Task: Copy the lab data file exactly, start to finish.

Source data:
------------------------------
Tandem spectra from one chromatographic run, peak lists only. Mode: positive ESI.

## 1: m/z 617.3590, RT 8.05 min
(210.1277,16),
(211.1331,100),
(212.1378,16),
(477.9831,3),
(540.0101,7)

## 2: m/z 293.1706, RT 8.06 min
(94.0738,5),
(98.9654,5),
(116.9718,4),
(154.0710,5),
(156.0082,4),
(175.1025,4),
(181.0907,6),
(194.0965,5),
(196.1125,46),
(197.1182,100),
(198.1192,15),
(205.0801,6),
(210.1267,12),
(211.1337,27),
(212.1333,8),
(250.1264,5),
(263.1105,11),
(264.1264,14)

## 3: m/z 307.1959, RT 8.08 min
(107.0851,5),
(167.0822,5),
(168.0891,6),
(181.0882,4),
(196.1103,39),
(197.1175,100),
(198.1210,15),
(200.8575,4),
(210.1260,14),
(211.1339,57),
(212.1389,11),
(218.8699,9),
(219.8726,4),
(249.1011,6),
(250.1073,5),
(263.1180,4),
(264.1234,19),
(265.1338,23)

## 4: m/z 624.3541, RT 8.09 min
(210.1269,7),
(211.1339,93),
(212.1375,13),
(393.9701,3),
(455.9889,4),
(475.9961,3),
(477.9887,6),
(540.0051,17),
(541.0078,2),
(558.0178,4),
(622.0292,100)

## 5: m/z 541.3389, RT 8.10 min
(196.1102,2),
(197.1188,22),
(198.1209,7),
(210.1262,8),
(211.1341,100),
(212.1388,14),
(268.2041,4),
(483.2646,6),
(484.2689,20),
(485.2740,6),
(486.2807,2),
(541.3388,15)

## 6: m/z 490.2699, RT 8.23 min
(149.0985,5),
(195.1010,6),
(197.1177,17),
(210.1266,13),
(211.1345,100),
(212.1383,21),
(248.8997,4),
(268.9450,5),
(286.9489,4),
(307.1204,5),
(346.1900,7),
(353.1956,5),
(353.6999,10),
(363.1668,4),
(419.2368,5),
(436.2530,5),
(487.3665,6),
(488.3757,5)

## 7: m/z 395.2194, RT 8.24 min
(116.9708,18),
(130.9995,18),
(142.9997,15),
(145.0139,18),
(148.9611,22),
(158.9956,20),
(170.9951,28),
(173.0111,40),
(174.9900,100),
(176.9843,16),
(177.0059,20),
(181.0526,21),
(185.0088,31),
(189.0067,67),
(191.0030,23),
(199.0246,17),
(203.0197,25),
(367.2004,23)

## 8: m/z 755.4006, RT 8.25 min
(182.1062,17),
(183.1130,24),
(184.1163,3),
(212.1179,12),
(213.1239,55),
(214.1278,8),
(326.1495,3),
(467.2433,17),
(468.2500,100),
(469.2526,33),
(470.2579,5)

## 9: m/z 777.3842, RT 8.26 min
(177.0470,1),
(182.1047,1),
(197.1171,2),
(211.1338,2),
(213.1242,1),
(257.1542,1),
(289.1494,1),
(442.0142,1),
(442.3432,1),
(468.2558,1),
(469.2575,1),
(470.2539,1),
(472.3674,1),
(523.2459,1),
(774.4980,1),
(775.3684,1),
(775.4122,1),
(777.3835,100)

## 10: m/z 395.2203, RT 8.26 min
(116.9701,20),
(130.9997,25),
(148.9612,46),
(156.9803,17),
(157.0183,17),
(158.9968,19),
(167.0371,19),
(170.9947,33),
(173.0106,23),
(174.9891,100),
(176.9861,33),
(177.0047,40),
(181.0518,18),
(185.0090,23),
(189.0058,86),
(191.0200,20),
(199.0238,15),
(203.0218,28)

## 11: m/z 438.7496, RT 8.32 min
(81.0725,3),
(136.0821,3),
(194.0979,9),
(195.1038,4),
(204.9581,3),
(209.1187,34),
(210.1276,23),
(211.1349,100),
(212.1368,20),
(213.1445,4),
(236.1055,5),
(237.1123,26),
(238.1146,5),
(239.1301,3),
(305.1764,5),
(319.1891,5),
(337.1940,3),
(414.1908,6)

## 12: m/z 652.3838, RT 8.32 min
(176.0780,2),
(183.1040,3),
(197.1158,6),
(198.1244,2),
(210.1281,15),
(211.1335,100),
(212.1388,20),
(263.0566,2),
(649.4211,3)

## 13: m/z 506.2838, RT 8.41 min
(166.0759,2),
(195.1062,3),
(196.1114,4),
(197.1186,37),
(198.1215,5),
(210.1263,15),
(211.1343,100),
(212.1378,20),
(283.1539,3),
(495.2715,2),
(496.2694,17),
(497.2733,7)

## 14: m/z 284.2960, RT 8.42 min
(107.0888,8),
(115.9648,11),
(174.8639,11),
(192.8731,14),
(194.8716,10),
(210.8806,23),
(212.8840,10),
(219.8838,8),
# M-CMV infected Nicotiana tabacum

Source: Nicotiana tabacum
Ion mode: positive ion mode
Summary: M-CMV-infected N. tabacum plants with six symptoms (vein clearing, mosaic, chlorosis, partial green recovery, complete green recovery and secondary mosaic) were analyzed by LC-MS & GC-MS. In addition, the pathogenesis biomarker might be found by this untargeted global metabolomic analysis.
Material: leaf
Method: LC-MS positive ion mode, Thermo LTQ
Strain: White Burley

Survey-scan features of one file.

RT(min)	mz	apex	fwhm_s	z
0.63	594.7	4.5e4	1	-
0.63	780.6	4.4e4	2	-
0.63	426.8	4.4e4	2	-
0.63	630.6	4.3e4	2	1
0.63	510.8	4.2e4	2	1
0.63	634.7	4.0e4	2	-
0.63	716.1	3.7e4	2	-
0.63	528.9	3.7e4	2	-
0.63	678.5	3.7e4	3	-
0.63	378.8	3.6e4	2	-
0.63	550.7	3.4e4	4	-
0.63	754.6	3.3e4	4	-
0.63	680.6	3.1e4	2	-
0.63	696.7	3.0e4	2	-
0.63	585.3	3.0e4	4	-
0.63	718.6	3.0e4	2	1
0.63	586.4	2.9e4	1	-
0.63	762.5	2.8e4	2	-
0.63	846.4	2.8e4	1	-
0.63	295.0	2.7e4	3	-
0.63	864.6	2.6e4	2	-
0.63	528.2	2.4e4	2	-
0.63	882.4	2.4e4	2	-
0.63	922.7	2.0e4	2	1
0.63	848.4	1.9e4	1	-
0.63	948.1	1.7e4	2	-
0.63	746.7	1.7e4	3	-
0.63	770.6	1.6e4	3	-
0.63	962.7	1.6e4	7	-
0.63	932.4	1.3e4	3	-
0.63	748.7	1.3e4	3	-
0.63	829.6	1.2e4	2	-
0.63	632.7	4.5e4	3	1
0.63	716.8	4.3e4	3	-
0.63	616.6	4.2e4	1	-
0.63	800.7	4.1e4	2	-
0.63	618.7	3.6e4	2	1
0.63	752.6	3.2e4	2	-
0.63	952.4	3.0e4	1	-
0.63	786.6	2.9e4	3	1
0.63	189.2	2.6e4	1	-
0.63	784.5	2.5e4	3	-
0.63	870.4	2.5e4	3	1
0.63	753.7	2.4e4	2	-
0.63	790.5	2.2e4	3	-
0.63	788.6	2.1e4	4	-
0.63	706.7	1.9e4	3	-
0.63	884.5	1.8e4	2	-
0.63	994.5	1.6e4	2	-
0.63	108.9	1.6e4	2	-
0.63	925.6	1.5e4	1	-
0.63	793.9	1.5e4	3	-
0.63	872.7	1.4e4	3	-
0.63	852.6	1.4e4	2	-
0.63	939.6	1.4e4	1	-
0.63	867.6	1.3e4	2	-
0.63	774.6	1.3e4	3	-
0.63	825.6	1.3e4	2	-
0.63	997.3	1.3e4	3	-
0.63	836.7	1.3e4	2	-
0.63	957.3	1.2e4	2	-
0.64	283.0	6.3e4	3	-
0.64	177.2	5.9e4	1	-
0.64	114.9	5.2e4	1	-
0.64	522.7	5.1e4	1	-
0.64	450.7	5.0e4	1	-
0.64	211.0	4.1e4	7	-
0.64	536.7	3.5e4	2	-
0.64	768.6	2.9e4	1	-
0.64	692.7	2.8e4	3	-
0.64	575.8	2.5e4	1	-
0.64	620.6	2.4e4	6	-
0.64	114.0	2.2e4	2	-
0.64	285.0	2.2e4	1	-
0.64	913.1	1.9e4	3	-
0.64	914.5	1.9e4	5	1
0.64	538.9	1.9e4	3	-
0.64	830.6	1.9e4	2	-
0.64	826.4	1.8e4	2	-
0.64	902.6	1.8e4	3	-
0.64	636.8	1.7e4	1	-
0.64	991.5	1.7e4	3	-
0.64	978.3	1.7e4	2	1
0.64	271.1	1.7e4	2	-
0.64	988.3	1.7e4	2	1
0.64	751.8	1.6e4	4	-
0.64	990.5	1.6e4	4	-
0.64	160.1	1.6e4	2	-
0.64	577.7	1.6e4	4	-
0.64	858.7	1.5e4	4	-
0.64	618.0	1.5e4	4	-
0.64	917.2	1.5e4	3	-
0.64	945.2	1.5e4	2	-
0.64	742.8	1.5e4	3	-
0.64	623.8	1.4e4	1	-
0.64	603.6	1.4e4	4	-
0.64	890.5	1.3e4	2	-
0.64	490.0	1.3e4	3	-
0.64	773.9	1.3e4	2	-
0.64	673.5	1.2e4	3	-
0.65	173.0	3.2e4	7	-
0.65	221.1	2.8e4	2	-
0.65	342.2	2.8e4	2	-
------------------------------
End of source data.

Tandem spectra from one chromatographic run, peak lists only. Mode: positive ESI.

## 1: m/z 617.3590, RT 8.05 min
(210.1277,16),
(211.1331,100),
(212.1378,16),
(477.9831,3),
(540.0101,7)

## 2: m/z 293.1706, RT 8.06 min
(94.0738,5),
(98.9654,5),
(116.9718,4),
(154.0710,5),
(156.0082,4),
(175.1025,4),
(181.0907,6),
(194.0965,5),
(196.1125,46),
(197.1182,100),
(198.1192,15),
(205.0801,6),
(210.1267,12),
(211.1337,27),
(212.1333,8),
(250.1264,5),
(263.1105,11),
(264.1264,14)

## 3: m/z 307.1959, RT 8.08 min
(107.0851,5),
(167.0822,5),
(168.0891,6),
(181.0882,4),
(196.1103,39),
(197.1175,100),
(198.1210,15),
(200.8575,4),
(210.1260,14),
(211.1339,57),
(212.1389,11),
(218.8699,9),
(219.8726,4),
(249.1011,6),
(250.1073,5),
(263.1180,4),
(264.1234,19),
(265.1338,23)

## 4: m/z 624.3541, RT 8.09 min
(210.1269,7),
(211.1339,93),
(212.1375,13),
(393.9701,3),
(455.9889,4),
(475.9961,3),
(477.9887,6),
(540.0051,17),
(541.0078,2),
(558.0178,4),
(622.0292,100)

## 5: m/z 541.3389, RT 8.10 min
(196.1102,2),
(197.1188,22),
(198.1209,7),
(210.1262,8),
(211.1341,100),
(212.1388,14),
(268.2041,4),
(483.2646,6),
(484.2689,20),
(485.2740,6),
(486.2807,2),
(541.3388,15)

## 6: m/z 490.2699, RT 8.23 min
(149.0985,5),
(195.1010,6),
(197.1177,17),
(210.1266,13),
(211.1345,100),
(212.1383,21),
(248.8997,4),
(268.9450,5),
(286.9489,4),
(307.1204,5),
(346.1900,7),
(353.1956,5),
(353.6999,10),
(363.1668,4),
(419.2368,5),
(436.2530,5),
(487.3665,6),
(488.3757,5)

## 7: m/z 395.2194, RT 8.24 min
(116.9708,18),
(130.9995,18),
(142.9997,15),
(145.0139,18),
(148.9611,22),
(158.9956,20),
(170.9951,28),
(173.0111,40),
(174.9900,100),
(176.9843,16),
(177.0059,20),
(181.0526,21),
(185.0088,31),
(189.0067,67),
(191.0030,23),
(199.0246,17),
(203.0197,25),
(367.2004,23)

## 8: m/z 755.4006, RT 8.25 min
(182.1062,17),
(183.1130,24),
(184.1163,3),
(212.1179,12),
(213.1239,55),
(214.1278,8),
(326.1495,3),
(467.2433,17),
(468.2500,100),
(469.2526,33),
(470.2579,5)

## 9: m/z 777.3842, RT 8.26 min
(177.0470,1),
(182.1047,1),
(197.1171,2),
(211.1338,2),
(213.1242,1),
(257.1542,1),
(289.1494,1),
(442.0142,1),
(442.3432,1),
(468.2558,1),
(469.2575,1),
(470.2539,1),
(472.3674,1),
(523.2459,1),
(774.4980,1),
(775.3684,1),
(775.4122,1),
(777.3835,100)

## 10: m/z 395.2203, RT 8.26 min
(116.9701,20),
(130.9997,25),
(148.9612,46),
(156.9803,17),
(157.0183,17),
(158.9968,19),
(167.0371,19),
(170.9947,33),
(173.0106,23),
(174.9891,100),
(176.9861,33),
(177.0047,40),
(181.0518,18),
(185.0090,23),
(189.0058,86),
(191.0200,20),
(199.0238,15),
(203.0218,28)

## 11: m/z 438.7496, RT 8.32 min
(81.0725,3),
(136.0821,3),
(194.0979,9),
(195.1038,4),
(204.9581,3),
(209.1187,34),
(210.1276,23),
(211.1349,100),
(212.1368,20),
(213.1445,4),
(236.1055,5),
(237.1123,26),
(238.1146,5),
(239.1301,3),
(305.1764,5),
(319.1891,5),
(337.1940,3),
(414.1908,6)

## 12: m/z 652.3838, RT 8.32 min
(176.0780,2),
(183.1040,3),
(197.1158,6),
(198.1244,2),
(210.1281,15),
(211.1335,100),
(212.1388,20),
(263.0566,2),
(649.4211,3)

## 13: m/z 506.2838, RT 8.41 min
(166.0759,2),
(195.1062,3),
(196.1114,4),
(197.1186,37),
(198.1215,5),
(210.1263,15),
(211.1343,100),
(212.1378,20),
(283.1539,3),
(495.2715,2),
(496.2694,17),
(497.2733,7)

## 14: m/z 284.2960, RT 8.42 min
(107.0888,8),
(115.9648,11),
(174.8639,11),
(192.8731,14),
(194.8716,10),
(210.8806,23),
(212.8840,10),
(219.8838,8),
# M-CMV infected Nicotiana tabacum

Source: Nicotiana tabacum
Ion mode: positive ion mode
Summary: M-CMV-infected N. tabacum plants with six symptoms (vein clearing, mosaic, chlorosis, partial green recovery, complete green recovery and secondary mosaic) were analyzed by LC-MS & GC-MS. In addition, the pathogenesis biomarker might be found by this untargeted global metabolomic analysis.
Material: leaf
Method: LC-MS positive ion mode, Thermo LTQ
Strain: White Burley

Survey-scan features of one file.

RT(min)	mz	apex	fwhm_s	z
0.63	594.7	4.5e4	1	-
0.63	780.6	4.4e4	2	-
0.63	426.8	4.4e4	2	-
0.63	630.6	4.3e4	2	1
0.63	510.8	4.2e4	2	1
0.63	634.7	4.0e4	2	-
0.63	716.1	3.7e4	2	-
0.63	528.9	3.7e4	2	-
0.63	678.5	3.7e4	3	-
0.63	378.8	3.6e4	2	-
0.63	550.7	3.4e4	4	-
0.63	754.6	3.3e4	4	-
0.63	680.6	3.1e4	2	-
0.63	696.7	3.0e4	2	-
0.63	585.3	3.0e4	4	-
0.63	718.6	3.0e4	2	1
0.63	586.4	2.9e4	1	-
0.63	762.5	2.8e4	2	-
0.63	846.4	2.8e4	1	-
0.63	295.0	2.7e4	3	-
0.63	864.6	2.6e4	2	-
0.63	528.2	2.4e4	2	-
0.63	882.4	2.4e4	2	-
0.63	922.7	2.0e4	2	1
0.63	848.4	1.9e4	1	-
0.63	948.1	1.7e4	2	-
0.63	746.7	1.7e4	3	-
0.63	770.6	1.6e4	3	-
0.63	962.7	1.6e4	7	-
0.63	932.4	1.3e4	3	-
0.63	748.7	1.3e4	3	-
0.63	829.6	1.2e4	2	-
0.63	632.7	4.5e4	3	1
0.63	716.8	4.3e4	3	-
0.63	616.6	4.2e4	1	-
0.63	800.7	4.1e4	2	-
0.63	618.7	3.6e4	2	1
0.63	752.6	3.2e4	2	-
0.63	952.4	3.0e4	1	-
0.63	786.6	2.9e4	3	1
0.63	189.2	2.6e4	1	-
0.63	784.5	2.5e4	3	-
0.63	870.4	2.5e4	3	1
0.63	753.7	2.4e4	2	-
0.63	790.5	2.2e4	3	-
0.63	788.6	2.1e4	4	-
0.63	706.7	1.9e4	3	-
0.63	884.5	1.8e4	2	-
0.63	994.5	1.6e4	2	-
0.63	108.9	1.6e4	2	-
0.63	925.6	1.5e4	1	-
0.63	793.9	1.5e4	3	-
0.63	872.7	1.4e4	3	-
0.63	852.6	1.4e4	2	-
0.63	939.6	1.4e4	1	-
0.63	867.6	1.3e4	2	-
0.63	774.6	1.3e4	3	-
0.63	825.6	1.3e4	2	-
0.63	997.3	1.3e4	3	-
0.63	836.7	1.3e4	2	-
0.63	957.3	1.2e4	2	-
0.64	283.0	6.3e4	3	-
0.64	177.2	5.9e4	1	-
0.64	114.9	5.2e4	1	-
0.64	522.7	5.1e4	1	-
0.64	450.7	5.0e4	1	-
0.64	211.0	4.1e4	7	-
0.64	536.7	3.5e4	2	-
0.64	768.6	2.9e4	1	-
0.64	692.7	2.8e4	3	-
0.64	575.8	2.5e4	1	-
0.64	620.6	2.4e4	6	-
0.64	114.0	2.2e4	2	-
0.64	285.0	2.2e4	1	-
0.64	913.1	1.9e4	3	-
0.64	914.5	1.9e4	5	1
0.64	538.9	1.9e4	3	-
0.64	830.6	1.9e4	2	-
0.64	826.4	1.8e4	2	-
0.64	902.6	1.8e4	3	-
0.64	636.8	1.7e4	1	-
0.64	991.5	1.7e4	3	-
0.64	978.3	1.7e4	2	1
0.64	271.1	1.7e4	2	-
0.64	988.3	1.7e4	2	1
0.64	751.8	1.6e4	4	-
0.64	990.5	1.6e4	4	-
0.64	160.1	1.6e4	2	-
0.64	577.7	1.6e4	4	-
0.64	858.7	1.5e4	4	-
0.64	618.0	1.5e4	4	-
0.64	917.2	1.5e4	3	-
0.64	945.2	1.5e4	2	-
0.64	742.8	1.5e4	3	-
0.64	623.8	1.4e4	1	-
0.64	603.6	1.4e4	4	-
0.64	890.5	1.3e4	2	-
0.64	490.0	1.3e4	3	-
0.64	773.9	1.3e4	2	-
0.64	673.5	1.2e4	3	-
0.65	173.0	3.2e4	7	-
0.65	221.1	2.8e4	2	-
0.65	342.2	2.8e4	2	-